Selling a product or service is a core goal and essential task of all businesses. Even if a company has a superior product offered at a great price and promoted with a vigorous marketing campaign, without sales, all those efforts will have been in vain, and the company will not make a profit. Becoming a sales manager means overseeing all aspects of the sales staff and sales campaigns.
Entry-level sales positions can be obtained with no more than a high school diploma, but sales managers, who supervise sales personnel and departments, typically hold the minimum of a bachelor’s degree in business administration or relevant field.
Sales managers in advanced industries such as electronics or pharmaceuticals might be required to possess advanced degrees, such as a master’s degree or an MBA (Master of Business Administration). Representatives of pharmaceutical companies, for instance, must understand the chemistry, clinical studies, side effects and potential drug interactions of their product, among other detailed data, as they promote these pharmaceuticals to highly-educated and experienced doctors. The electronics, engineering, law, health and finance industries often follow this policy.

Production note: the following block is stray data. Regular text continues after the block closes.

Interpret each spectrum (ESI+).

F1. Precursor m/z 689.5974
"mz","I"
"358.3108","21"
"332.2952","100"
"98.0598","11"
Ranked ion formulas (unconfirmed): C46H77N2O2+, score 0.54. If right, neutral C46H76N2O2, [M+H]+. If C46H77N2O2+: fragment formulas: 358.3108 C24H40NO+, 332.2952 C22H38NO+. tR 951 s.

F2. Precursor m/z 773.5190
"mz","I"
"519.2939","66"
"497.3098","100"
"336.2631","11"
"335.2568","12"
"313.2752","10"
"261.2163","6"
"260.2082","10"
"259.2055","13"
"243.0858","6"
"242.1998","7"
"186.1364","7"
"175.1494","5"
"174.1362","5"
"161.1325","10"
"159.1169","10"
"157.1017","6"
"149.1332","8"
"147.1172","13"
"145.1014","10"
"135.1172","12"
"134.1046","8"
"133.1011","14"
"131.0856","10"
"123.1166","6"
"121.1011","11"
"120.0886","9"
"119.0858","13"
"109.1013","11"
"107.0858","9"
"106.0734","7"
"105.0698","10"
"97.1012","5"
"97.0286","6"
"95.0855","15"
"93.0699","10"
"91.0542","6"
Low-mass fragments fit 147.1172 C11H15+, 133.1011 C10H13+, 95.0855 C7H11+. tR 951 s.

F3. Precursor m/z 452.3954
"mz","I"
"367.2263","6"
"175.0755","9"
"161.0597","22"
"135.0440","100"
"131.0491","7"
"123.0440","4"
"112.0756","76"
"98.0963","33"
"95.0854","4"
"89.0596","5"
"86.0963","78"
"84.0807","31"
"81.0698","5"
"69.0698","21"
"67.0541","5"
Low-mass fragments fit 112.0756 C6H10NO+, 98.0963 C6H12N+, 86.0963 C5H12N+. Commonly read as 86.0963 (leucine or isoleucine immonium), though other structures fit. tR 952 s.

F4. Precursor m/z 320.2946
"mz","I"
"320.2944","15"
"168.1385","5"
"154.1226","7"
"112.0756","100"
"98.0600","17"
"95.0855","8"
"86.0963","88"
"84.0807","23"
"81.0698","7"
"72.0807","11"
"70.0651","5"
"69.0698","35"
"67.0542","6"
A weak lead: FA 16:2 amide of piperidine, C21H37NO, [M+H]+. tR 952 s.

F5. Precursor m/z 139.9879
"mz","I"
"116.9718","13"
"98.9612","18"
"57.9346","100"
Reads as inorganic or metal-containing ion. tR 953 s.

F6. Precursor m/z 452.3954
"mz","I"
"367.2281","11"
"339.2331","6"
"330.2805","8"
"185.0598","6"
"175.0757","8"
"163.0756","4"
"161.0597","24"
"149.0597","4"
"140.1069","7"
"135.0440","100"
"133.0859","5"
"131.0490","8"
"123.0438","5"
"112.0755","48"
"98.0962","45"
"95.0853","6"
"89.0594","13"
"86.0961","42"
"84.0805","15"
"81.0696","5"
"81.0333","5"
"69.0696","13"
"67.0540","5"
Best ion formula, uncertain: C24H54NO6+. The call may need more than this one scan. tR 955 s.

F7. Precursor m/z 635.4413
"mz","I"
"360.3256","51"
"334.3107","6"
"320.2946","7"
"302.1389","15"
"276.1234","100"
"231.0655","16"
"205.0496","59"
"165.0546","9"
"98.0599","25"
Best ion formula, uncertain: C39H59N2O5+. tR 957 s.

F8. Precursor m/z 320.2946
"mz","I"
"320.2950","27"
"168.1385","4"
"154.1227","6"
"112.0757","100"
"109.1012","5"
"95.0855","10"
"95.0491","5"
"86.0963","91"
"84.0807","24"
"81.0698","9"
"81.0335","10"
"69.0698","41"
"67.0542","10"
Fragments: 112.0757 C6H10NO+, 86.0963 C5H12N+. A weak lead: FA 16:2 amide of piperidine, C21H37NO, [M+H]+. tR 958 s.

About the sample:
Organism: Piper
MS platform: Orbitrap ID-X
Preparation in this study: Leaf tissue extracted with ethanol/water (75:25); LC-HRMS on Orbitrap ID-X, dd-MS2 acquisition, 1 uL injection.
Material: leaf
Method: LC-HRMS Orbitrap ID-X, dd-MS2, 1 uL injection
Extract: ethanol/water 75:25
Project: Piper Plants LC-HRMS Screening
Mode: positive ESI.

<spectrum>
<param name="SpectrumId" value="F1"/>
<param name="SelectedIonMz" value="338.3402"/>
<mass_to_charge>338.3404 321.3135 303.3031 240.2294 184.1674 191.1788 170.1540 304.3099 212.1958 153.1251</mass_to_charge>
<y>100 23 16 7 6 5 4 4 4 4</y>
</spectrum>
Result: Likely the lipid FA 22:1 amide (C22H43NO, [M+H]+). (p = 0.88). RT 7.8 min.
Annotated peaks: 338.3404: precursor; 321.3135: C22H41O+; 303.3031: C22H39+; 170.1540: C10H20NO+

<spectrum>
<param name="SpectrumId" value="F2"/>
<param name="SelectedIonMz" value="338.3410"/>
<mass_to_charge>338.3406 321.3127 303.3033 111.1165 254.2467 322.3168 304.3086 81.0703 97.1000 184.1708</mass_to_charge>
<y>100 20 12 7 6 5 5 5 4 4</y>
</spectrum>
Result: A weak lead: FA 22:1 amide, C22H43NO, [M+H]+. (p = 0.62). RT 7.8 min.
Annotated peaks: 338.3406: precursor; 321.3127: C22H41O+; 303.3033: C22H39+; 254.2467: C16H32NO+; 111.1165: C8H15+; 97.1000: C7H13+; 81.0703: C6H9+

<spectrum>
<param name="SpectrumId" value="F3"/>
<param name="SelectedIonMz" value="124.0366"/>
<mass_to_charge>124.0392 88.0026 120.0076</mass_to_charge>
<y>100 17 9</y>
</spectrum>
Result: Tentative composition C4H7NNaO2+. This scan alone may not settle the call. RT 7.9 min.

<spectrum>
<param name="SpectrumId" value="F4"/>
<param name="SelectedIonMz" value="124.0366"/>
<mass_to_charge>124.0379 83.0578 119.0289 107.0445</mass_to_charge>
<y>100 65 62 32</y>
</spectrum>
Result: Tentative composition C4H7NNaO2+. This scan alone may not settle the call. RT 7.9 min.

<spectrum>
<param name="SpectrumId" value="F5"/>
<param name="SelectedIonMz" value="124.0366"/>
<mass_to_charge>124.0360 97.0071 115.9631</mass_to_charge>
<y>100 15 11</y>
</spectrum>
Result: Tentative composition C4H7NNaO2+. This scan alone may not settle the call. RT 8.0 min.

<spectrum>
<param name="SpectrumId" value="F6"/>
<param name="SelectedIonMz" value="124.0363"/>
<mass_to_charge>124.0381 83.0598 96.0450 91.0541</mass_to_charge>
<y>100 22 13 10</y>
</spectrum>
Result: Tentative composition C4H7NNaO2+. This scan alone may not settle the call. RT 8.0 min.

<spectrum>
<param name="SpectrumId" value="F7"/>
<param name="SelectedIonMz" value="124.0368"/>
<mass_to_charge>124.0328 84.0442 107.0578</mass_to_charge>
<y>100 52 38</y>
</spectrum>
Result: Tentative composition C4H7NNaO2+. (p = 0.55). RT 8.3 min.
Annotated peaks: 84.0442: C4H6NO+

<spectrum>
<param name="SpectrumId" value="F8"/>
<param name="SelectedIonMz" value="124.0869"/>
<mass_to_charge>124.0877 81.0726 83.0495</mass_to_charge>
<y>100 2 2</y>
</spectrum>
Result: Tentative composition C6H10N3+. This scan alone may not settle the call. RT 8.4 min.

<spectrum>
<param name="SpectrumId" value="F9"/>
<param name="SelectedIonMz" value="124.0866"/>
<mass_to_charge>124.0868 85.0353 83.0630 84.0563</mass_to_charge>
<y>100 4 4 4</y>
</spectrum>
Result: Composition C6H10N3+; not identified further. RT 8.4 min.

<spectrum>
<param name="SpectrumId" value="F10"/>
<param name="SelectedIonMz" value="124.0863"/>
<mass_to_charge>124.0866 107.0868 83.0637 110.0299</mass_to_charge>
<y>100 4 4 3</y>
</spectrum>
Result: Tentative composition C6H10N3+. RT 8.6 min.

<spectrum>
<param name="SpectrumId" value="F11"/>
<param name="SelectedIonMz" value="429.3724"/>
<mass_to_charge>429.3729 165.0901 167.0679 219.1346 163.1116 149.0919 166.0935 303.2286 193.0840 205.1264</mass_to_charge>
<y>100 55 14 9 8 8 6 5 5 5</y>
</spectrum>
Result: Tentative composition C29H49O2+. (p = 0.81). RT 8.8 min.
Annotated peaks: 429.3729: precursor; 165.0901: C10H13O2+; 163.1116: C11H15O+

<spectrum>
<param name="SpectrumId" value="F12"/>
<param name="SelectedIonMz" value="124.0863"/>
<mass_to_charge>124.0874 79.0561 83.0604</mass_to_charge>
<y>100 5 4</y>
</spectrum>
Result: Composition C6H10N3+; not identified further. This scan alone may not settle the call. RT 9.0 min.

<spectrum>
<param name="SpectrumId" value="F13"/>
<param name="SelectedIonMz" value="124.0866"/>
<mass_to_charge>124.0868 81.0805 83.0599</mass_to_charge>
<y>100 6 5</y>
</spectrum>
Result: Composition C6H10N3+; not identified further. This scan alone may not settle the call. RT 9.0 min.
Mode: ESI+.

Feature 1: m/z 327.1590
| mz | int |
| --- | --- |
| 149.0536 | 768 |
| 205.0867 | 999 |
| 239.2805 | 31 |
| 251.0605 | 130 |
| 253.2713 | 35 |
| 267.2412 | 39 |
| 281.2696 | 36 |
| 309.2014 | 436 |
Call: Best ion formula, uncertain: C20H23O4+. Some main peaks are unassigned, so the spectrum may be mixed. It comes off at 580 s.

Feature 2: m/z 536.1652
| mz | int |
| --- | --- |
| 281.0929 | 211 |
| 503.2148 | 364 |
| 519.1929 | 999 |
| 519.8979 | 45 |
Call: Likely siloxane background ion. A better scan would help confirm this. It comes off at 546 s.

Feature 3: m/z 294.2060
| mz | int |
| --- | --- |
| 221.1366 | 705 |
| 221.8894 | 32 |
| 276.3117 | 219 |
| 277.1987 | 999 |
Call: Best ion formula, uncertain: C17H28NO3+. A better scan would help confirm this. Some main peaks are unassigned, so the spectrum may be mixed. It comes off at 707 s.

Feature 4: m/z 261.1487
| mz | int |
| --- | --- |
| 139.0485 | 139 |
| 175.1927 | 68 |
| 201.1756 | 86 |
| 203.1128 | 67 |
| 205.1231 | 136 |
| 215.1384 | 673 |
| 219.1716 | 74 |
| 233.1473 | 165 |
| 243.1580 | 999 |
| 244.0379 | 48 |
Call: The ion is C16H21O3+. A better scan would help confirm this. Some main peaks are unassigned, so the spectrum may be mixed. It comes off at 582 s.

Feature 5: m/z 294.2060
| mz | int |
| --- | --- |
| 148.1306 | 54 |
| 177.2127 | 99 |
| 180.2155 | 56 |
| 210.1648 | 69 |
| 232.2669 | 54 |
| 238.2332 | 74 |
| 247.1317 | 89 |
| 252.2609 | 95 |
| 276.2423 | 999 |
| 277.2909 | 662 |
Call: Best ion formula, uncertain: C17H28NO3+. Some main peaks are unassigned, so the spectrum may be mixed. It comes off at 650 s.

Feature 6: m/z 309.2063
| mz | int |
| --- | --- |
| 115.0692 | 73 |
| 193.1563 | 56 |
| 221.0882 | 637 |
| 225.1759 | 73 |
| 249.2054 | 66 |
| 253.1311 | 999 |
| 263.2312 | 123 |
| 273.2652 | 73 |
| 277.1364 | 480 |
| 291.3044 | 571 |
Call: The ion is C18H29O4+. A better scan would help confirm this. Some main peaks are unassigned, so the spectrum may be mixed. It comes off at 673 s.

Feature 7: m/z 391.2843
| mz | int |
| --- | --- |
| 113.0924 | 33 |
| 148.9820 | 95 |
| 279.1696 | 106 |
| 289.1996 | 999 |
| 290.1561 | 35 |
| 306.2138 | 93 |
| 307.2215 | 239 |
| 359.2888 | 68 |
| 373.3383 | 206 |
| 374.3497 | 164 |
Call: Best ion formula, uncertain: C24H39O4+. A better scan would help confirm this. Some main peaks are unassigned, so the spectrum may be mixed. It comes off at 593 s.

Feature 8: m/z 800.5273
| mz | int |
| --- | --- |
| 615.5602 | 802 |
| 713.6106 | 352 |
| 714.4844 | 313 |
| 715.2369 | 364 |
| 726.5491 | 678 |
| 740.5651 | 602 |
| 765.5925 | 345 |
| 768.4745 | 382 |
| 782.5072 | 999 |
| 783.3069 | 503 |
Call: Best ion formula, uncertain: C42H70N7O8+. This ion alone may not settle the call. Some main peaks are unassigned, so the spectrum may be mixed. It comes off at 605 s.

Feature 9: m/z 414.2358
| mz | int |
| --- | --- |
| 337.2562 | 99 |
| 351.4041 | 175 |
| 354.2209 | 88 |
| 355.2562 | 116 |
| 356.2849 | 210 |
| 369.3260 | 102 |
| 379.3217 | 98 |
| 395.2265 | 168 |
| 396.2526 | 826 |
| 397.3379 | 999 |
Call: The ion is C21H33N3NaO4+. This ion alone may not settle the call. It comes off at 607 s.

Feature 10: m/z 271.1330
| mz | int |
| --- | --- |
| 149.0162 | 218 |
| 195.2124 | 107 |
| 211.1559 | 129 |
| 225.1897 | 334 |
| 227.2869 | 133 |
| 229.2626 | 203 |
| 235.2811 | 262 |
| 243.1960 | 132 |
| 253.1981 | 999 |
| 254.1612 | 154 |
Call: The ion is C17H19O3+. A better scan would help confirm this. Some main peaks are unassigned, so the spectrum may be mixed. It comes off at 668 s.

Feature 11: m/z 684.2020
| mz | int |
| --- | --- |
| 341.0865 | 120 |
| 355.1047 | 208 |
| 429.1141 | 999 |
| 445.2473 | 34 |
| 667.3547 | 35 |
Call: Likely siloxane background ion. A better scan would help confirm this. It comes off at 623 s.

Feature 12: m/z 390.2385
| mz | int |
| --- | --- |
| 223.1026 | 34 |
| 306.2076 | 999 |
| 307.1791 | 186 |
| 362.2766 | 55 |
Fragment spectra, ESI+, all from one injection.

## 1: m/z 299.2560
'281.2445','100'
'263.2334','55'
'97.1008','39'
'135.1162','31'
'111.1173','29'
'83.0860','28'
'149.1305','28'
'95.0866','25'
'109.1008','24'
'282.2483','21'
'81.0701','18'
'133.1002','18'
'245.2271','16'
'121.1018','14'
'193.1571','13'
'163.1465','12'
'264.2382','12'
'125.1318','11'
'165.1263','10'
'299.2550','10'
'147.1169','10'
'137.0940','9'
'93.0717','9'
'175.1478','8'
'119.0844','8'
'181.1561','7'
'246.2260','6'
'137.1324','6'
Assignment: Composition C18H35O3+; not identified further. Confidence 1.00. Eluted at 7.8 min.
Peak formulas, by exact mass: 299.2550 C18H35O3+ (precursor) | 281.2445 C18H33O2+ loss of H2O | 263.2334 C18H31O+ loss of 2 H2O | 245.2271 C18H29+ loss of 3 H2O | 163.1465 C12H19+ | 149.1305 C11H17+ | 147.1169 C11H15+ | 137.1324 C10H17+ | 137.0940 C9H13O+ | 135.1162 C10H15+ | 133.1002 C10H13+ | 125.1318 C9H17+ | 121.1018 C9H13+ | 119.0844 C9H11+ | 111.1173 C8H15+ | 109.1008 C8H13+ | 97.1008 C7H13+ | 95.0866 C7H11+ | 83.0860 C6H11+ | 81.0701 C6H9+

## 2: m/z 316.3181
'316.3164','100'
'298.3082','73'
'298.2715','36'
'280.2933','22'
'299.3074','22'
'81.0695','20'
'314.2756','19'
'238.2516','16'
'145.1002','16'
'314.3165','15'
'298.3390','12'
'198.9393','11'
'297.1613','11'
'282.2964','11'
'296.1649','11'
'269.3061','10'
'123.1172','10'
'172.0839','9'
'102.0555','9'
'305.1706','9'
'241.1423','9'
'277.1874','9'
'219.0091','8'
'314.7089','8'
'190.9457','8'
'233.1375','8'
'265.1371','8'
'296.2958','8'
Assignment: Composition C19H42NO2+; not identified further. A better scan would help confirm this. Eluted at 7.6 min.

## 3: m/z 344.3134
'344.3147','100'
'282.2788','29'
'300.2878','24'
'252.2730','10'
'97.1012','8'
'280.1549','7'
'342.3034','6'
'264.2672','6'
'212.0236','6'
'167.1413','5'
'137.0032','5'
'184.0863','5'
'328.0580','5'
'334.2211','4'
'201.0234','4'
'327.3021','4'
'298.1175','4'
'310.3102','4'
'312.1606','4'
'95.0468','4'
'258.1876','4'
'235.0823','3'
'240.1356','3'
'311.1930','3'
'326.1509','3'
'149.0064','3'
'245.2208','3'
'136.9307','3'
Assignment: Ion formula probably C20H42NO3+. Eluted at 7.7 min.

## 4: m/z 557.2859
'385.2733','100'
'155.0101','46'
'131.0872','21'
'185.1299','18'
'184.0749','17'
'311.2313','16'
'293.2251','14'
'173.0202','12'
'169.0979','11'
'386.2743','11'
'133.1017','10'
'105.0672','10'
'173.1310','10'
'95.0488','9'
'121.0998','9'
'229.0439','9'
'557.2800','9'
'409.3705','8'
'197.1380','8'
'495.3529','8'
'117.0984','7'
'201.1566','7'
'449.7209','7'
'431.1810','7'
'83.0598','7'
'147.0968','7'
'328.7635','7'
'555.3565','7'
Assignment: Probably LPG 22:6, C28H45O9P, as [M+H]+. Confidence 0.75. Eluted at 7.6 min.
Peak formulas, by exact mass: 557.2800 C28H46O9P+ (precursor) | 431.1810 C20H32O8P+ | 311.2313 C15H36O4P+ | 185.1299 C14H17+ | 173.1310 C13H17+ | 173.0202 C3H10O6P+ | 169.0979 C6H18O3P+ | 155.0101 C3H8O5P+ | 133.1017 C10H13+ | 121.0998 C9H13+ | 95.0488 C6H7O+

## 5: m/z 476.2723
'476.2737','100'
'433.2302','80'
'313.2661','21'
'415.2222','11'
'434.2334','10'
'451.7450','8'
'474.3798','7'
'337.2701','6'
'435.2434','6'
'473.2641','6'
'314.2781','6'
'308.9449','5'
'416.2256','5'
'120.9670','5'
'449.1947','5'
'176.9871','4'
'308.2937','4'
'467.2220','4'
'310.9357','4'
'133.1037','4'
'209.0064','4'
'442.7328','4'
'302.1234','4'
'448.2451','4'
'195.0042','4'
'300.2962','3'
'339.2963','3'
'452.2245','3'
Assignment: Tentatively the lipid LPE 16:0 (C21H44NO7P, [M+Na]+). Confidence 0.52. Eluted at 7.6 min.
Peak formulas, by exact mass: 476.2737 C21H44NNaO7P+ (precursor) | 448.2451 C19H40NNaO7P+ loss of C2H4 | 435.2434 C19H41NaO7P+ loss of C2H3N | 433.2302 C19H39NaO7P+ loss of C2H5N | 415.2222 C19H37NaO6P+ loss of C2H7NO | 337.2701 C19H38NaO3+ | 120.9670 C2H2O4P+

Sales staff can be found in many lines of work, including retail, wholesale, advertising, technology and medicine. The numerous responsibilities of a sales manager expand far beyond simply making sales. The typical job duties of a sales manager can include:
While sales managers in smaller companies might meet directly with clients and potential customers, sales department managers in larger companies and corporations rarely go on sales calls or enter the field. They spend their time in organizational and strategic tasks such as overseeing the sales staff, assigning sales territories, setting sales goals and creating training programs for sales representatives.
The U.S. Department of Labor reports that in 2004, about 337,000 people were employed as sales managers. Most of these individuals were employed in wholesale and retail sales, although a significant number were found in the finance and insurance industries. The Department projects that sales manager positions will grow faster than the average for all occupations well into the next decade, although competition for these high-paying positions is expected to be high.
Figures released by the U.S. Bureau of Labor Statistics indicate that the median sales manager salary in 2004 was over $84,000. This figure can vary widely depending on the industry and the size and sales of the company, as well as on the sale manager’s education, experience, bonus structure and territory.